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After spending time exploring near the start of Petra, we walked further in to the theater, ancient tombs, temples and homes before deciding to hire donkeys for each of us to get us to the Monastery quickly. We knew we had to be back in a few hours to catch our flight from Eilat, so we had to save time where we could and this was worth it! Riding the donkeys up the steep and slippery steps for about 30 minutes was equal parts nerve-wracking and thrilling. Those donkeys ruled the path! They did not wait for anyone to step aside or go faster- they would just mow right on through whatever was standing in their way. Yes, thats the nerve-wracking part!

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Side note: Lauren has been totally obsessed with gymnastics and the Olympics lately. She’s watched hours of footage and flips, jumps and cartwheels all over the place all day long. She’s taken to doing handstands whenever she can as well. See above for reference ;)

The Monastery is different, but no less impressive than the Treasury. Not as many people venture this far in to Petra (its about a 2 hour hike from the start), which makes the sight of it that much more valuable. We got off our donkeys and walked for the last few minutes up to it.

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The girls LOVED exploring all of the nooks and crannies and talking about what they thought each room was used for as well as looking for interesting shapes in the colorful walls.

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Overlooking the Monastery and the infamous port-a-potty (story below).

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I hope these girls remember what it felt like to be in this magical place and the effort that you take to see something as special and unique as this. And, then, how that effort is totally worth it.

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On the hike down are the most incredible views…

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Backing up a bit to tell a story I want to remember: Once we reached the Monastery, the girls left to explore further with Brian and I sat down on a bench by a little cafe. I felt the beginnings of a migraine and wanted to relax and take it easy. I’m glad I had already seen the Monastery because I didn’t get much out of it today as my migraine got worse and worse. I had stupidly forgotten not to bring any pain medicine with me and didn’t have my wallet either (not that you could buy pain meds up there, or even a Diet Coke to wash it down with!). I listened to the tourists all around me for anyone that spoke English and who then, I would have explained my headache and asked if they had any medicine. I was desperate and my pain had reached head-exploding levels at this point. If not treated quickly, I get nauseous and throw up when migraines hit and I began to feel that coming on as well. I slowly stumbled up the hill and around the back of the cafe to the only toilet around, a port-a-potty. It was being cared for by a bedouin woman who was charging 1 Jordanian Dinar for entry (equal to 2 USD). I had nothing and so I sat down in the sand by the toilet and I could feel the color draining from my face and the sweat pouring as the urge to vomit was coming on strong. I proceeded to throw up all over right in front of her (poor woman!) and she, speaking zero English, sweetly handed me some toilet paper. I felt a little better after that and returned to my bench, where a few minutes later, Brian and the girls returned. We started the hike out and about halfway down, we again hired the donkeys to take us all the way to the Treasury (no way I would have made it on my own because my energy was totally zapped). They dropped us off and we walked the rest of the way out- about 45 minutes- to the ticket gate, where I lost my stomach all over again. I got some medicine at a local pharmacy and passed out for the first part of the ride back to Aqaba, where we would return our car and taxi to Eilat for our flight home. Brian had to race back to make our flight on time and we literally made it through our car return, passport control in Jordan, then entry to Israel (no quick feat) and then to the airport in the nick of time. It was sort of amazing the way the timing worked out so perfectly. Despite a rough time for me in Petra, the trip to Jordan was nothing short of amazing. We would all highly recommend coming here!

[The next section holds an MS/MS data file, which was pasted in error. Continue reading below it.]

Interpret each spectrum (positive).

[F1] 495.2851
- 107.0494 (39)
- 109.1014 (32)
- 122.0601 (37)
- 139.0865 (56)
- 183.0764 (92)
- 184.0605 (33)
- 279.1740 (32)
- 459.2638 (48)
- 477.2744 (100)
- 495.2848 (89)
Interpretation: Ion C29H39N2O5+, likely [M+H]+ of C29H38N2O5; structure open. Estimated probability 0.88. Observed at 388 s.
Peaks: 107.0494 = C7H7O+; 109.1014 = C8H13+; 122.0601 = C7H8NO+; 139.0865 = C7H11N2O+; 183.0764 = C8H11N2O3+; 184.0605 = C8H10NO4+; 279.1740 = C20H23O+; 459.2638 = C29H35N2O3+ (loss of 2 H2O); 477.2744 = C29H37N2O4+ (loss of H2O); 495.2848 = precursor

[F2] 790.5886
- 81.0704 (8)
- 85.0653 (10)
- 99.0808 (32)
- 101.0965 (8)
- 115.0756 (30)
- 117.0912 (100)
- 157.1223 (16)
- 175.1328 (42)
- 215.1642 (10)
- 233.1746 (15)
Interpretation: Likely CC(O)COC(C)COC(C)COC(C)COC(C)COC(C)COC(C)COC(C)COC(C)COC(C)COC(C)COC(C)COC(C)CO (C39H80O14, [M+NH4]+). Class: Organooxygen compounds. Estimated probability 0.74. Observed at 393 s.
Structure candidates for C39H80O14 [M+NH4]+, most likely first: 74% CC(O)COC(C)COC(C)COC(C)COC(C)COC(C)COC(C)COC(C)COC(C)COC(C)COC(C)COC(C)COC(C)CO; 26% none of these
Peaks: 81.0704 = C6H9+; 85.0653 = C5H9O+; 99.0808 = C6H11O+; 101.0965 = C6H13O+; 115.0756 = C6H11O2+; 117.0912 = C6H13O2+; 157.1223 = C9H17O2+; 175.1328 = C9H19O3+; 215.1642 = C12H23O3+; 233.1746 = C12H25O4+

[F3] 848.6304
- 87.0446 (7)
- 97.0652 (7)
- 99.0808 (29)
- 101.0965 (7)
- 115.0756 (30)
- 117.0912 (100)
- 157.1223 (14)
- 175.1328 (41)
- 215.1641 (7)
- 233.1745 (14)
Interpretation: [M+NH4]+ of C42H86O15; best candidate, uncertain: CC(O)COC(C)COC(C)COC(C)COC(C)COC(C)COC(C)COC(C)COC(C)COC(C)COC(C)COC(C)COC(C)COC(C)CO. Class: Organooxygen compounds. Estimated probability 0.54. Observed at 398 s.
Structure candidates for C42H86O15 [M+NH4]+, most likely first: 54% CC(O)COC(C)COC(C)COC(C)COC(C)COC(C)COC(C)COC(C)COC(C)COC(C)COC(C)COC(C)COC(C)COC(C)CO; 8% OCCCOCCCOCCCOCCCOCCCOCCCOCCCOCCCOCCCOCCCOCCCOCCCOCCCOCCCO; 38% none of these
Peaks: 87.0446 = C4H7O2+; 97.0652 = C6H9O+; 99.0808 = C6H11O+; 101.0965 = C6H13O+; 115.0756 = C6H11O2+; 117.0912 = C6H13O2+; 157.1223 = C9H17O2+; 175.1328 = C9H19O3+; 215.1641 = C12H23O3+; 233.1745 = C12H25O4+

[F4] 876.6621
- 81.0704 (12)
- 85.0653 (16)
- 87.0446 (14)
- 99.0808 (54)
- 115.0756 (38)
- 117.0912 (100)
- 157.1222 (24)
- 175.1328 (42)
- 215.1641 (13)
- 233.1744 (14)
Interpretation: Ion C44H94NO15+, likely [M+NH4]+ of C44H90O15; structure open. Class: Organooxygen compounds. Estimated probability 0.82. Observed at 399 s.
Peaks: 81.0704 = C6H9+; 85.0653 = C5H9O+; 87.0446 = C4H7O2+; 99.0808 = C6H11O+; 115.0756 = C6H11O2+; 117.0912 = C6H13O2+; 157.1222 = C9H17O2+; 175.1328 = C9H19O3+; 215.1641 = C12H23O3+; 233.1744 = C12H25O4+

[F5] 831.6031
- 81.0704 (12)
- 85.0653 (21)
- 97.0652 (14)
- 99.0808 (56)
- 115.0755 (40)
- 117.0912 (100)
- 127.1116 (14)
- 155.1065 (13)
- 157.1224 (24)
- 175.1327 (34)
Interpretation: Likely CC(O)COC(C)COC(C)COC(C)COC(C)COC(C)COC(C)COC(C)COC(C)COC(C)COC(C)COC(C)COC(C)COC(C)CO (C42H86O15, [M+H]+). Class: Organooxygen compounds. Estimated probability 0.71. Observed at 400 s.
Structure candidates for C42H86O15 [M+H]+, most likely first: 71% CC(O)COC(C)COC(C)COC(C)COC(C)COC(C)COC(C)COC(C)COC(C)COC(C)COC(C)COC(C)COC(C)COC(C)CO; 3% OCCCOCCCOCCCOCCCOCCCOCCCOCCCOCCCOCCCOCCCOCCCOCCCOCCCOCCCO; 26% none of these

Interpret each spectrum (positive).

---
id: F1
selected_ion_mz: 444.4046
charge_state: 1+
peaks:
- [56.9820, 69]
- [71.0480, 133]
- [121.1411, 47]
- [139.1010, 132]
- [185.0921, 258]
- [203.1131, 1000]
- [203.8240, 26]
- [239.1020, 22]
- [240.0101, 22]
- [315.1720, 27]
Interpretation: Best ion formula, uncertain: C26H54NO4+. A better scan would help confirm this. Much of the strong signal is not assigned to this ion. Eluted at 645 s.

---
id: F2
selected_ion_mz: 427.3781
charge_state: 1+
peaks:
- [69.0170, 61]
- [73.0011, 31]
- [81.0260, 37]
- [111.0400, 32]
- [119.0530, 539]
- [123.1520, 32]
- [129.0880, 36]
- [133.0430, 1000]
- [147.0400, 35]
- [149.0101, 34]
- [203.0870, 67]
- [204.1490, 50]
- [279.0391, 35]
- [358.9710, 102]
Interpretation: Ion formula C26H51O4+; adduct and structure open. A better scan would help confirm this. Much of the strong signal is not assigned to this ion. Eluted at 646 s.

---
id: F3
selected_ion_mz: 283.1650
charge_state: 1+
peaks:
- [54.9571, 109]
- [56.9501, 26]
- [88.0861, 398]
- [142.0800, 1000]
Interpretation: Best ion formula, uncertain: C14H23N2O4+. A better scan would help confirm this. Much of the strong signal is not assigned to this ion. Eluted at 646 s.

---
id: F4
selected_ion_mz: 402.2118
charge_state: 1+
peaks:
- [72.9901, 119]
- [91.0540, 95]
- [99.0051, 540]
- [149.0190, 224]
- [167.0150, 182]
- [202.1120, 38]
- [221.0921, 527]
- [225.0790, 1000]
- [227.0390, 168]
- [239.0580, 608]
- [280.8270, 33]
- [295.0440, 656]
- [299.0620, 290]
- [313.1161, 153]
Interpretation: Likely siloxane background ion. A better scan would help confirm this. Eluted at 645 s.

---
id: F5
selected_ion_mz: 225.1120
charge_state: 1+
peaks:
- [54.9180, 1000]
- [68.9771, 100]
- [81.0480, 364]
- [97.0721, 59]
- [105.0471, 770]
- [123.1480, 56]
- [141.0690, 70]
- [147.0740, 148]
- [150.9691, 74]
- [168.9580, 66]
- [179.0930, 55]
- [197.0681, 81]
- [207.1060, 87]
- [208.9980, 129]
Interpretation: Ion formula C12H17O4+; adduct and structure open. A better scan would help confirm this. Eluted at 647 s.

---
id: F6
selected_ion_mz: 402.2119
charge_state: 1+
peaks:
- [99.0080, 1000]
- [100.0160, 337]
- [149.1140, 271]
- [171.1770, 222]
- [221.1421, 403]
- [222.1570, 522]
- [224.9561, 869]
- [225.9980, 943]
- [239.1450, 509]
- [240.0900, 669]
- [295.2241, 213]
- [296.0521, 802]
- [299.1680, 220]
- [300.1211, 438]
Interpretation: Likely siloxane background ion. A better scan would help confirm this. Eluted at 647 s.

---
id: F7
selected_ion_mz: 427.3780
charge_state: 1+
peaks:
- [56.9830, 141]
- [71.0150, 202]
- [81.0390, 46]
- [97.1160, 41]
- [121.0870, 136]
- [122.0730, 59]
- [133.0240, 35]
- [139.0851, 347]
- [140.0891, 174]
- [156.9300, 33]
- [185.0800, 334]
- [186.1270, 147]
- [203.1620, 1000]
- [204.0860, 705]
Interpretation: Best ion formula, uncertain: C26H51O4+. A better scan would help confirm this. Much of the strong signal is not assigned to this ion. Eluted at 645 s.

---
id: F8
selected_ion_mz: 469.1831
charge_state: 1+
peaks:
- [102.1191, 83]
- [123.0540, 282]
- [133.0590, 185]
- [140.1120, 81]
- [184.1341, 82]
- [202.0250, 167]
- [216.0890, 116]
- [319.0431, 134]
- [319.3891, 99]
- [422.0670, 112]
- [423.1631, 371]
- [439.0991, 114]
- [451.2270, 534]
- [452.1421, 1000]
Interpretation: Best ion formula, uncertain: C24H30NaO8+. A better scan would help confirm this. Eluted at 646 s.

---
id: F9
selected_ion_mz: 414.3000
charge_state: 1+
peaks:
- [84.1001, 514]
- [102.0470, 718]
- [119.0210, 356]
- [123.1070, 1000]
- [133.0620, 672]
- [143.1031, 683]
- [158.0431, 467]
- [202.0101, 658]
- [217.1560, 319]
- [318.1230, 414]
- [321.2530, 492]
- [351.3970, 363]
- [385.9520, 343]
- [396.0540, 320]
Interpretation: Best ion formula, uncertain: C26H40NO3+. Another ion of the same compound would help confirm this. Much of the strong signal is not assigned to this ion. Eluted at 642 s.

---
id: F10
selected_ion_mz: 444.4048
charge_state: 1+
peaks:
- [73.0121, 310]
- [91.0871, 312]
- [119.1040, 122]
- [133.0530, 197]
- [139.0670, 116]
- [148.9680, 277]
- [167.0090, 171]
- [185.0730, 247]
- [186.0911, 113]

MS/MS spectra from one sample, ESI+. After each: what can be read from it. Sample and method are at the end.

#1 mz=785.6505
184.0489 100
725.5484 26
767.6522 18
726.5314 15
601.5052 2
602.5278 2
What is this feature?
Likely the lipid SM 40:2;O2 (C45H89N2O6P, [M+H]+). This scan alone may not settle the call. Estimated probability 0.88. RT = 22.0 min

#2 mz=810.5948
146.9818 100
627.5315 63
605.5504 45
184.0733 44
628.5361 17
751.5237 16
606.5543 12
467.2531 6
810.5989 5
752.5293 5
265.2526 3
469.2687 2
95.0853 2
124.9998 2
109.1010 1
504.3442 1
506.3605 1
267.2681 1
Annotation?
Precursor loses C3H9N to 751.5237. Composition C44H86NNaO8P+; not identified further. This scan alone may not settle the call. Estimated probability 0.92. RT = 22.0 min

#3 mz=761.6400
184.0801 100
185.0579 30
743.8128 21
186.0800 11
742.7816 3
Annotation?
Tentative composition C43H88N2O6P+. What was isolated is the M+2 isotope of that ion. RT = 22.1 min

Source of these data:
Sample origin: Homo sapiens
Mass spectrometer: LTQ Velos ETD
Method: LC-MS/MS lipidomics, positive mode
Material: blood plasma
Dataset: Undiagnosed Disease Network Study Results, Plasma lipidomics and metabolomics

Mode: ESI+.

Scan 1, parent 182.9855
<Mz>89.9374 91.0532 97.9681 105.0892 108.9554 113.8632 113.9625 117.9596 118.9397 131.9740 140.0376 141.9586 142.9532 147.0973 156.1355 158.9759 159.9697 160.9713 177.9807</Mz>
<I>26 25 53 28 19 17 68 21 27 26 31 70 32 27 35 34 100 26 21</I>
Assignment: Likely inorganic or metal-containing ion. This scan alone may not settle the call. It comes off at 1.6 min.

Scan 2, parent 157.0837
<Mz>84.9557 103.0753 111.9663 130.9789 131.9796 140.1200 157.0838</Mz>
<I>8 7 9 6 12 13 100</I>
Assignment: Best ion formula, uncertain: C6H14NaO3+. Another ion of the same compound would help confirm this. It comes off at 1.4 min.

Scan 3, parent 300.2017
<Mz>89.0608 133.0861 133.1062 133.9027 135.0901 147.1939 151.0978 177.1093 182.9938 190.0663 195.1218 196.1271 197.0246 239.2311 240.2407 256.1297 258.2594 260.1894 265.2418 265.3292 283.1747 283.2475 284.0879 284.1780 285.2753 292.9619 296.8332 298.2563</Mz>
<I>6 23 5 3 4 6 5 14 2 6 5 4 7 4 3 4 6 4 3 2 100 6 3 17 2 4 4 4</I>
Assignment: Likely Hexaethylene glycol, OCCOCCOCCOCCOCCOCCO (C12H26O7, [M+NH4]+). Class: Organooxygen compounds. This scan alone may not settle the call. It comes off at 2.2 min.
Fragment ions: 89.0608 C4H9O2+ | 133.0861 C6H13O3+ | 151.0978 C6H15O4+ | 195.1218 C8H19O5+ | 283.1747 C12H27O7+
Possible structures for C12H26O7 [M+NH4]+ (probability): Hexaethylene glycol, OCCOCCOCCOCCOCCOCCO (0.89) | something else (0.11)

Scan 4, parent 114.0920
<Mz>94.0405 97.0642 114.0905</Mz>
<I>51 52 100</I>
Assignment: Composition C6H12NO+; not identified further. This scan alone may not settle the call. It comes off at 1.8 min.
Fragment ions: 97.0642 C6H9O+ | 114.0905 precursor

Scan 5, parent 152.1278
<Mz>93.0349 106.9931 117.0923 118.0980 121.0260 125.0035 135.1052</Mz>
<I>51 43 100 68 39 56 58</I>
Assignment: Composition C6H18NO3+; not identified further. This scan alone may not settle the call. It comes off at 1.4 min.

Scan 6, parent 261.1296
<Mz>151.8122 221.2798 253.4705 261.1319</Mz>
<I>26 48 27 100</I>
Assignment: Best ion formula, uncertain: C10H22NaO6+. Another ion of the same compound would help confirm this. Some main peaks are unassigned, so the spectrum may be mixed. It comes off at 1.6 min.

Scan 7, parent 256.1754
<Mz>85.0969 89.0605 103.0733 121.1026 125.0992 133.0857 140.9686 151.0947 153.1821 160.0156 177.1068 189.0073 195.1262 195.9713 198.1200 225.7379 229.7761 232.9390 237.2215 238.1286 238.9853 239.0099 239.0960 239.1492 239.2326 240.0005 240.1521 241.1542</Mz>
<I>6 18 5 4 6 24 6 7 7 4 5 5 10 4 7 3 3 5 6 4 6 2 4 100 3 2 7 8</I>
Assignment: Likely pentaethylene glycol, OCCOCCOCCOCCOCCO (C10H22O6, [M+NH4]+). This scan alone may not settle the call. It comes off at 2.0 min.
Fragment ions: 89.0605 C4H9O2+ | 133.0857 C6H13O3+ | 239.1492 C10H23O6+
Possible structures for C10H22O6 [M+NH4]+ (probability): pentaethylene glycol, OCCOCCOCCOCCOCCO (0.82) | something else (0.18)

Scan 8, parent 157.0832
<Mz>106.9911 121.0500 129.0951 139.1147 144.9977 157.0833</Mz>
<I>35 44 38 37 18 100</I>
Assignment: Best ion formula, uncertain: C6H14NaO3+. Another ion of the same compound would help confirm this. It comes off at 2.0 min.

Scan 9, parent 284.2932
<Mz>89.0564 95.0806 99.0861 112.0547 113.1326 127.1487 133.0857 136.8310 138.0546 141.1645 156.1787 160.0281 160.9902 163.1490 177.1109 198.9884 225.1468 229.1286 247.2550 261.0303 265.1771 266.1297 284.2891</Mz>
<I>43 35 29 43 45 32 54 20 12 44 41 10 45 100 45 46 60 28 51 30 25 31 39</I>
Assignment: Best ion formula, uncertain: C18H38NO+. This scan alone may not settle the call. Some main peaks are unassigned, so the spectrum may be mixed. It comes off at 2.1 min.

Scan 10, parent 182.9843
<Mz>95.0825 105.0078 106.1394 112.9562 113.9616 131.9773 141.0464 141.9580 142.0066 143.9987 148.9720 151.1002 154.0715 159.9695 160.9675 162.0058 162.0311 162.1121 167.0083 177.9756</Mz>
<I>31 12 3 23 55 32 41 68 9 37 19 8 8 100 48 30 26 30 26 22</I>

Thanksgiving and Tessa

Two of my very favorite things happen during the month of November- Thanksgiving and Tessa’s birthday! Tessa turned 7 on November 7 this year and we really enjoyed loving on her all day long (not that we don’t do it every other second of every day because she is the baby of our family). I remember thinking on that day seven short years ago, that I may just have her in the car on the way to the hospital and was scared out of my mind of that little fact. It didn’t end up that way (thank goodness!), but she came to the world about 45 minutes after arriving at the hospital, post-epidural (also, thank goodness!). We’ve all adored her from the very start and even though she is by far the sassiest kid ever, we still cannot get enough of her cute face and hilarious Tessa-isms.